Consumer Watchdog Warns Public Not To Be a “Glasshole;” Reports On Privacy Problems With Google Glass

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SANTA MONICA, CA – Consumer Watchdog today released a report detailing the privacy invasive features and potential harms of Google Glass, the Internet giant’s wearable computing device and offered a list of the top ten reasons not to be a “Glasshole.”

The report can be read at:

Consumer Watchdog has been testing a Google Glass device for weeks and warns that neither the user nor the subjects’ privacy is safe. Consumer Watchdog published the following Top 10 list to summarize its


10. You cannot drive with a television on your head.
9. Why pay $1500 to let a corporation hack your eyes?
8.  Say goodbye to using public bathrooms.
7. No one’s ATM PIN will ever be safe again.
6. Google says it hurts your eyes and gives you headaches.
5. Guess what happens to people who videotape children?
4. How long do you think your friends will hang around?
3. You look stupid.
2. Stalking isn’t cool.
1. Your life is too precious for Google to own.

Consumer Watchdog’s testing raised serious concerns about personal safety, health and privacy.  Google Glass allows surreptitious video and photos to be taken that can violate the privacy of subjects as well as users. The nonprofit, nonpartisan group found that Google’s terms of service allow it to use all photos, videos and other content uploaded to Google Glass for virtually whatever purpose it wants.  In other words, images can be used to identify you, your friends, your family and others for advertising, promoting the service or any other purpose Google sees fit.

“Google Glass threatens the privacy of both people whose images are captured unbeknownst to them and the user of the device.  It can distract the user at critical moments, perhaps when driving, posing a safety hazard,” said John M. Simpson, Consumer Watchdog Privacy Project Director. “A consumer’s ATM pin number can easily be seen by a Glass user without the consumer’s knowledge. Google Glass can easily be used for improper and even criminal purposes.”

Google Glass’s visual display takes up about 15 percent of the visual field, obviously providing a distraction to a driver who wears them, Consumer Watchdog said. Nonetheless, Google has been lobbying against bills that would ban the use of Glass while driving.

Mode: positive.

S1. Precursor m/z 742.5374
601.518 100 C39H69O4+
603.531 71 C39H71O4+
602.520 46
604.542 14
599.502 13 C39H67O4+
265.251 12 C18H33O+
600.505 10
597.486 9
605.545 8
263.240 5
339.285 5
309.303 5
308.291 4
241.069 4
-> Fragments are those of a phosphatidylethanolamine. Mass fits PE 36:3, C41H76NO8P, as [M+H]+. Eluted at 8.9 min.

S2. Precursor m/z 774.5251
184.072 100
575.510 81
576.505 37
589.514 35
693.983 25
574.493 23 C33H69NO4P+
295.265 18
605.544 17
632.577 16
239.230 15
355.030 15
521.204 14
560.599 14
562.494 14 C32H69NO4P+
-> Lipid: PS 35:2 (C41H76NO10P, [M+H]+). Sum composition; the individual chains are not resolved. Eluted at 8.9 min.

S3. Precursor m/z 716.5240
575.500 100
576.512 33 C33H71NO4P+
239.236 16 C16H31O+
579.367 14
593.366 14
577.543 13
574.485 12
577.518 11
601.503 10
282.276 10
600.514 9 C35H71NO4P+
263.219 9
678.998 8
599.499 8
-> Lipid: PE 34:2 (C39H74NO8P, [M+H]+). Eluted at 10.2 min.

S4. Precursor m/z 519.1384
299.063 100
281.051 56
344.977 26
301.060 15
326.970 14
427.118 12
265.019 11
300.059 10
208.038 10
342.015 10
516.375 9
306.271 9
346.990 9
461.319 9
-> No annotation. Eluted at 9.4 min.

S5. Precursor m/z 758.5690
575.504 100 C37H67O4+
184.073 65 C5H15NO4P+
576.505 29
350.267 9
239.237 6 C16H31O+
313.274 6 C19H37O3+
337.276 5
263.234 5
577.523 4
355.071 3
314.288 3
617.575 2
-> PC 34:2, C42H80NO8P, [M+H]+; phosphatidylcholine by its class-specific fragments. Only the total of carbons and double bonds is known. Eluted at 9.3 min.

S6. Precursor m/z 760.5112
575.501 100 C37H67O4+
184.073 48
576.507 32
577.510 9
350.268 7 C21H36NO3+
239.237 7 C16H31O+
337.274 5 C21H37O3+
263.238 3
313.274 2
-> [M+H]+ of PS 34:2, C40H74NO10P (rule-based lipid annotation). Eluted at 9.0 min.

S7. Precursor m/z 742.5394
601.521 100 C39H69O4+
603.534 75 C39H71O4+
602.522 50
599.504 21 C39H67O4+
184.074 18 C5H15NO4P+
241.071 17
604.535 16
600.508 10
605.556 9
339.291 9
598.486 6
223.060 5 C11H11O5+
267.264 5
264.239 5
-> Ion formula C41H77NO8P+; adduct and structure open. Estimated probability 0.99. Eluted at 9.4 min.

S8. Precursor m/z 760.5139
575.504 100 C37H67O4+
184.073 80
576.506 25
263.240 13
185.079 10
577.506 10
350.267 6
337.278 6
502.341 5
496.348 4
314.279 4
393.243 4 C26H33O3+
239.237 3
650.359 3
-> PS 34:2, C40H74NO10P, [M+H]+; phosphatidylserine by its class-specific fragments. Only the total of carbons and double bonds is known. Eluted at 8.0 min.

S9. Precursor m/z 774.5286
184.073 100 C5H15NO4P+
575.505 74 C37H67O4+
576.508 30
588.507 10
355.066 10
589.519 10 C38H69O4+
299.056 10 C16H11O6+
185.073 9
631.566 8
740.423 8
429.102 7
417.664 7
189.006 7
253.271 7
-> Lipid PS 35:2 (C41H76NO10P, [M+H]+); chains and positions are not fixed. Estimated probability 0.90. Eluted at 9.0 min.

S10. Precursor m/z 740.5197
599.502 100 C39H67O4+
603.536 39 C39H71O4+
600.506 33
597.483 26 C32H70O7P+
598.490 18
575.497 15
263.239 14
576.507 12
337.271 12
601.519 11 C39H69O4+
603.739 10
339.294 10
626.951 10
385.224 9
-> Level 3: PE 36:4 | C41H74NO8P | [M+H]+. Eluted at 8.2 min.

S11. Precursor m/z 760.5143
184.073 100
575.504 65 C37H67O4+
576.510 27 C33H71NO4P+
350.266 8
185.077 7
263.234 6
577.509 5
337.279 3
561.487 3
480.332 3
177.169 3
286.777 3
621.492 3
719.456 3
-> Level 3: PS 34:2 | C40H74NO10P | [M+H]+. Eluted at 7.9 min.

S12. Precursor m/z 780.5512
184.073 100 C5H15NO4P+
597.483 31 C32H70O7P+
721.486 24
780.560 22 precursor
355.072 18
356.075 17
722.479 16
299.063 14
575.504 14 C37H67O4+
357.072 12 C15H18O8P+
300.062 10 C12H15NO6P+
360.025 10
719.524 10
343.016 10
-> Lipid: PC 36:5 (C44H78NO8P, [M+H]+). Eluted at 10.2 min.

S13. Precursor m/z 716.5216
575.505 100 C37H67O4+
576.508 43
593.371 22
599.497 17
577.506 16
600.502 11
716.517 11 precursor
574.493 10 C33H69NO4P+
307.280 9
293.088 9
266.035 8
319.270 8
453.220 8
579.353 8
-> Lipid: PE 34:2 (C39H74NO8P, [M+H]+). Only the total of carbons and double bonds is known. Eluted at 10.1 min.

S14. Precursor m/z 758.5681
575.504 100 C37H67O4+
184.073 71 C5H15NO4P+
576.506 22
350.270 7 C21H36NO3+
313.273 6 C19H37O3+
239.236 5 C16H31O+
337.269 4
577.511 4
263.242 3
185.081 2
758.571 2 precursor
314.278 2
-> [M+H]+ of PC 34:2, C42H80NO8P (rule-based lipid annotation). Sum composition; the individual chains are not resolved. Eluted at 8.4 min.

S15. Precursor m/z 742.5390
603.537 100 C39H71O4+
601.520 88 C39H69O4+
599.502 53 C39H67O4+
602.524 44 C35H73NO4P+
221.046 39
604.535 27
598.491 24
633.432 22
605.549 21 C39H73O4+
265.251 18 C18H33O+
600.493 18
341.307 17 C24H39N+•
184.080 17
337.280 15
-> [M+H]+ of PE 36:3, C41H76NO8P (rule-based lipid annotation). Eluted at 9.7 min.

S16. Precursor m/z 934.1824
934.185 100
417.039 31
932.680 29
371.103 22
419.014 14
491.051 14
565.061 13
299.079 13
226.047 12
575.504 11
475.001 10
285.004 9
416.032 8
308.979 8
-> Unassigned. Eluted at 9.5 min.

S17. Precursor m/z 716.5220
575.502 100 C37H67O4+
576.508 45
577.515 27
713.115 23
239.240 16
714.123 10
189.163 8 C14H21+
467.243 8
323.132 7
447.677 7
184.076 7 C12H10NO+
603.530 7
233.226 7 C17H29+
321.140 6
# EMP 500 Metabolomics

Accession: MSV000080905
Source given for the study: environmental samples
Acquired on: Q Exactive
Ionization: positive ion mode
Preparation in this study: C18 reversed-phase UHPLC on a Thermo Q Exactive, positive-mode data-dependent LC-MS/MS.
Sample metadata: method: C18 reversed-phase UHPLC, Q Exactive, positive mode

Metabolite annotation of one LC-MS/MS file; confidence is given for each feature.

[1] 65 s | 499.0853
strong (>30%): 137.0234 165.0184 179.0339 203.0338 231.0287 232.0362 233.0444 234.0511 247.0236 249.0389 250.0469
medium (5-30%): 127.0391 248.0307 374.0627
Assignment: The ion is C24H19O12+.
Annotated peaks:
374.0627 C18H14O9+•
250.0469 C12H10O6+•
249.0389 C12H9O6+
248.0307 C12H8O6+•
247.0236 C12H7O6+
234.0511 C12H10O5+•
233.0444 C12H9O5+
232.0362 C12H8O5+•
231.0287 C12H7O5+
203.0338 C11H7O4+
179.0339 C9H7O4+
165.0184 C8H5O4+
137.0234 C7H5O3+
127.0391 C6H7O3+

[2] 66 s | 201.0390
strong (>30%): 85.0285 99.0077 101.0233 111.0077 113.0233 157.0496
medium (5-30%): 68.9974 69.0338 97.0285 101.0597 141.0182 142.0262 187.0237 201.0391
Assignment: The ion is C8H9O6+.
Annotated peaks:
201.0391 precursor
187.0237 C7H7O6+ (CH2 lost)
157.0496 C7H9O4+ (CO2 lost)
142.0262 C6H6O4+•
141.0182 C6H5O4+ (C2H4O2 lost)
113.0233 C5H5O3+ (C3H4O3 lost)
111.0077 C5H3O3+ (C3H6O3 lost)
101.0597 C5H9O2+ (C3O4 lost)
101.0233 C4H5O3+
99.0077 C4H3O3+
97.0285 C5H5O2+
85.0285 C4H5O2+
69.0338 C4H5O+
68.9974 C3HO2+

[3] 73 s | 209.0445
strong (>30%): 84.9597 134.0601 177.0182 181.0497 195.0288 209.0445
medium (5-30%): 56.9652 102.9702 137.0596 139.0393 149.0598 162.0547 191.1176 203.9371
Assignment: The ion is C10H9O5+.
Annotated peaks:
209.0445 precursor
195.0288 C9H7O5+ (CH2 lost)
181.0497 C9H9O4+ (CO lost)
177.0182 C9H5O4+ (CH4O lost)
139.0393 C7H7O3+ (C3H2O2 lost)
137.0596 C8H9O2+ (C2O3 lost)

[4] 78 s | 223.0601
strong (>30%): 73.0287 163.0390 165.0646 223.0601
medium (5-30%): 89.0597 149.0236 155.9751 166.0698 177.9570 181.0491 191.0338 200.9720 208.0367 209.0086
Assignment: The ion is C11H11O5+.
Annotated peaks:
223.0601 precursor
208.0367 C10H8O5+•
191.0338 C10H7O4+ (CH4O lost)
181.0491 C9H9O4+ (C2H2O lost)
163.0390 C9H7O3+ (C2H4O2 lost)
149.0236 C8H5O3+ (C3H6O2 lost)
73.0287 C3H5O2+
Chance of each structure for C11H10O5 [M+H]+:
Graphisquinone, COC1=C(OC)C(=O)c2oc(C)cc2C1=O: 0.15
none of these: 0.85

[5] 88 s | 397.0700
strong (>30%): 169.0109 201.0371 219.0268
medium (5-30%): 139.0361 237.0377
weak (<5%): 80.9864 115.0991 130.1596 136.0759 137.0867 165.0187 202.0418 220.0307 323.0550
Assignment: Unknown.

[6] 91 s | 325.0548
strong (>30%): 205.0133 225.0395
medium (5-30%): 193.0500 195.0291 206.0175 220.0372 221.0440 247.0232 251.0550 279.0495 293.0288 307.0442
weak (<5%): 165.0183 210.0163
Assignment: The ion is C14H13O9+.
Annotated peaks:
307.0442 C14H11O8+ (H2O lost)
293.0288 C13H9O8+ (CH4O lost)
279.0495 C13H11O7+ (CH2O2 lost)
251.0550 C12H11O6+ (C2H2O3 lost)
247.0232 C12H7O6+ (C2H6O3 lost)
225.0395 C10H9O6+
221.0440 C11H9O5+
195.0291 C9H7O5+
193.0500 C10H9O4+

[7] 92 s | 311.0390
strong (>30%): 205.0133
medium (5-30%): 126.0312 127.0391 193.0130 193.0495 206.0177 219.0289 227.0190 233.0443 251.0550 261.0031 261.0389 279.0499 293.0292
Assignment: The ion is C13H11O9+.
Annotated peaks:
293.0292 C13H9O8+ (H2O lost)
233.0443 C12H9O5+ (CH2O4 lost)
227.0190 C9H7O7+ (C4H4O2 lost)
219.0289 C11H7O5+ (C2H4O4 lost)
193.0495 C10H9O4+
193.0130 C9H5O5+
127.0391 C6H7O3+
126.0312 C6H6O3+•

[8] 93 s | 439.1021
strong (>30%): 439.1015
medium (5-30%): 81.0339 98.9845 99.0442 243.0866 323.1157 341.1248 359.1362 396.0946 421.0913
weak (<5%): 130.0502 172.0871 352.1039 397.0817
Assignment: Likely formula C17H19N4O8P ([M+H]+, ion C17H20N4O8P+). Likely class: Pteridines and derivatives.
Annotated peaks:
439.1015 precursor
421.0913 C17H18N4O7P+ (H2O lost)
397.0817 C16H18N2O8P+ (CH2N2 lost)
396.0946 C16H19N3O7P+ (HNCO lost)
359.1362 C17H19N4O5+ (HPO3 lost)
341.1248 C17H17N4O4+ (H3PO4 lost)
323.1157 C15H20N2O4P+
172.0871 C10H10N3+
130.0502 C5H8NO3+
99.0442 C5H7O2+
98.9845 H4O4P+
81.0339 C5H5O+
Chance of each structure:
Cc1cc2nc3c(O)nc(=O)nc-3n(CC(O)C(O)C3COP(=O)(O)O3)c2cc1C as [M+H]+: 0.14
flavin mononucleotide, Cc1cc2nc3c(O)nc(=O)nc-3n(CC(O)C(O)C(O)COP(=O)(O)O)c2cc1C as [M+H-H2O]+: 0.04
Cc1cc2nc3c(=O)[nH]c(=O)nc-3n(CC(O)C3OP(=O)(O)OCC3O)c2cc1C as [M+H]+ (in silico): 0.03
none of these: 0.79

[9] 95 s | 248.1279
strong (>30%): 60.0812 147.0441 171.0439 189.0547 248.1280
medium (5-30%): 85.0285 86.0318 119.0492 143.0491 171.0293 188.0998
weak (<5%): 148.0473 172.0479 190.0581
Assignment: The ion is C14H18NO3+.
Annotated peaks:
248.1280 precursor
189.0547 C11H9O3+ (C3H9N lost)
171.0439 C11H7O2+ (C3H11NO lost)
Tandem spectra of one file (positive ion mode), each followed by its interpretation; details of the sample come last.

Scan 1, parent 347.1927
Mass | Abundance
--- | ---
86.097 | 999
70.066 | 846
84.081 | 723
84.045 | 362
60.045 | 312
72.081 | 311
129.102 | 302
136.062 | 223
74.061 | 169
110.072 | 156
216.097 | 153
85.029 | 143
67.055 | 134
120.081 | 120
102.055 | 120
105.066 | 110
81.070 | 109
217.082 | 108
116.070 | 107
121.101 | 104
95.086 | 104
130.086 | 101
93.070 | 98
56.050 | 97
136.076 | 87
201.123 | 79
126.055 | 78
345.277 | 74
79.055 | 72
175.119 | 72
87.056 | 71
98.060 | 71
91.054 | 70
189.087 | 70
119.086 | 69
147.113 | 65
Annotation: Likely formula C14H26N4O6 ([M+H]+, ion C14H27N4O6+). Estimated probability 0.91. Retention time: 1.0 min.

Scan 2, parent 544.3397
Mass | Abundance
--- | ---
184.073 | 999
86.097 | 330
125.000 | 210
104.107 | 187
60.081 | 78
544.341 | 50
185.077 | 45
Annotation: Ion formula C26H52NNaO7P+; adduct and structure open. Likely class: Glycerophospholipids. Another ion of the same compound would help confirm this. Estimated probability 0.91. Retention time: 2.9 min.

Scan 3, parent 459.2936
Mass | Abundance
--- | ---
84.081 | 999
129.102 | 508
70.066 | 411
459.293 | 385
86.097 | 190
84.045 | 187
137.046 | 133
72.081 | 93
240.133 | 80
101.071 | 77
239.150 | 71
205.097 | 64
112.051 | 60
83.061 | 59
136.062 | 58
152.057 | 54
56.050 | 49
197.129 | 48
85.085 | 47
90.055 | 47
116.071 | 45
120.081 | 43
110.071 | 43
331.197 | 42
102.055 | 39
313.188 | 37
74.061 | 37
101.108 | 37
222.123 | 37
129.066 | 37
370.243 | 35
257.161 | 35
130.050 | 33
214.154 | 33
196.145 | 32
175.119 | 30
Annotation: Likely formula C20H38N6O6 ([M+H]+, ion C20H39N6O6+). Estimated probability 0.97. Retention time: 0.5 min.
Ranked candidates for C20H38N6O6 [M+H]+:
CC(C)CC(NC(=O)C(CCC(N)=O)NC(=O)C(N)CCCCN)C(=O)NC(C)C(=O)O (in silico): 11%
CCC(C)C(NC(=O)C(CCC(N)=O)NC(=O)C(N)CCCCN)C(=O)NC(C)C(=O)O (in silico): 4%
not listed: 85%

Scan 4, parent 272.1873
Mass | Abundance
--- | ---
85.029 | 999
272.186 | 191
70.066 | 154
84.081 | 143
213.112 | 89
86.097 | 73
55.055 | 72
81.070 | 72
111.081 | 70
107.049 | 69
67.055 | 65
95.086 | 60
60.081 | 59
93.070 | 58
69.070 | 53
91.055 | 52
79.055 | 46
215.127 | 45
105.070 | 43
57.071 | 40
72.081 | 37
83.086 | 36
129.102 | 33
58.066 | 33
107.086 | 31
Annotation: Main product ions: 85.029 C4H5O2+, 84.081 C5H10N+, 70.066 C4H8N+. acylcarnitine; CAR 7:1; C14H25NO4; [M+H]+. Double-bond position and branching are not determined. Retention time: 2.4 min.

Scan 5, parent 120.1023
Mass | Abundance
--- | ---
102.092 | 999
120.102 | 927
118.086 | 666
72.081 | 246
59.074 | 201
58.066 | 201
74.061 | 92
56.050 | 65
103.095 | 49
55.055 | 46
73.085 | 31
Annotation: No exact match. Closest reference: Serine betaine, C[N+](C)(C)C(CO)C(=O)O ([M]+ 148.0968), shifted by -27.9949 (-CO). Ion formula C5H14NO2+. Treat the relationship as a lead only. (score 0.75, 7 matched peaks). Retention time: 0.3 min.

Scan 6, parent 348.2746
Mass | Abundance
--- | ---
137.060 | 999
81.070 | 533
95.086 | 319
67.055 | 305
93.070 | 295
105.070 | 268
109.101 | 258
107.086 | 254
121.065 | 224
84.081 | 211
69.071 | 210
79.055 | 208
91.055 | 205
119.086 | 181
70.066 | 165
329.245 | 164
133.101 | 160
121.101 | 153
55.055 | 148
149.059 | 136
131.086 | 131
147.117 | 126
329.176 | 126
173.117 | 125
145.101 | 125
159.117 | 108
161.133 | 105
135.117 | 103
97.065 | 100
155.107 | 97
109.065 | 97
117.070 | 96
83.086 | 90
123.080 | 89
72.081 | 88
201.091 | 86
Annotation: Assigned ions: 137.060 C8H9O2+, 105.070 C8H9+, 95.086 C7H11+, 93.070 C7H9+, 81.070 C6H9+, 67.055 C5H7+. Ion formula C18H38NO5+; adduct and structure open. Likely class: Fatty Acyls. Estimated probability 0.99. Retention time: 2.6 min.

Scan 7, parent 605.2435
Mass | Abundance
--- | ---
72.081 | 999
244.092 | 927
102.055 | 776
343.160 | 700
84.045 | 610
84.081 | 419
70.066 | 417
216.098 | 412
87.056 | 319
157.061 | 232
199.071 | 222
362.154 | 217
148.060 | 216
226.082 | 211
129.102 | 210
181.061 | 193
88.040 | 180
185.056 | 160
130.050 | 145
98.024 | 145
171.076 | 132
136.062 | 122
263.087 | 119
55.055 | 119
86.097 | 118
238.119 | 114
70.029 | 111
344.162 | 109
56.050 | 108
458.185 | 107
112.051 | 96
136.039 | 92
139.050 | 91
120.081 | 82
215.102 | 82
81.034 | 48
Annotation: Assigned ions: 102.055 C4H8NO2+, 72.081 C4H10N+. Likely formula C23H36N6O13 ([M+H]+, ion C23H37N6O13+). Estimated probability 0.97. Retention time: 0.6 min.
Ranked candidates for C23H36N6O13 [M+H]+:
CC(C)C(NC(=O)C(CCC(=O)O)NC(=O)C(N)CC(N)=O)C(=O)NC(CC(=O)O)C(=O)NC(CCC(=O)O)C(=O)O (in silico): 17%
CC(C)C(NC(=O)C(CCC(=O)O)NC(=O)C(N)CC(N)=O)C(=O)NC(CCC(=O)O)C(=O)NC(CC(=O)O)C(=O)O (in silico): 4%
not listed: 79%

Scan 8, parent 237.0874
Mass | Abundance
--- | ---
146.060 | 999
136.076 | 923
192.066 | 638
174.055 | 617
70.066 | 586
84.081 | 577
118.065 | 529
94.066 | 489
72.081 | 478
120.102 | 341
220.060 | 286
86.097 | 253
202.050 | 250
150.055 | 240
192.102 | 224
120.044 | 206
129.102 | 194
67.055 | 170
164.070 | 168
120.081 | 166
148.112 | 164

In its Glass FAQs ( the Internet giant acknowledges that wearing Glass can cause headaches and eyestrain and cautions that people who have had Lasik surgery should consult with their doctor before donning Google Glass.  It also warns that children under 13 should not use the device because it may harm their developing vision. Consumer Watchdog’s testing shows the disorienting factors are significant, even for an average wearer.

At last year’s annual Google shareholder meeting CEO Larry Page claimed that entering a public restroom wearing Glass is no different than entering with a smart phone.  This is a false analogy, Consumer Watchdog said.  A person can tell when they are being video recorded by a smartphone.  A Google class recording can be made without the subject noticing.

Google says that it doesn’t offer facial recognition software on Glass, but Consumer Watchdog’s research found that apps developers have already made facial recognition software for the device.

Google is offering to sell Google Glass to anyone in the U.S. for $1,500 for one day, Tuesday, April 15.  Until now Google has sold about 10,000 to "Explorers," who had to apply to make the purchase.  Today is the first time they have become generally available, but Google says the sale is only for Tuesday.

“Google Glass is fundamentally privacy invasive and poses threats to safety,” said Simpson. “Don’t buy Google Glass; don’t be a Glasshole.”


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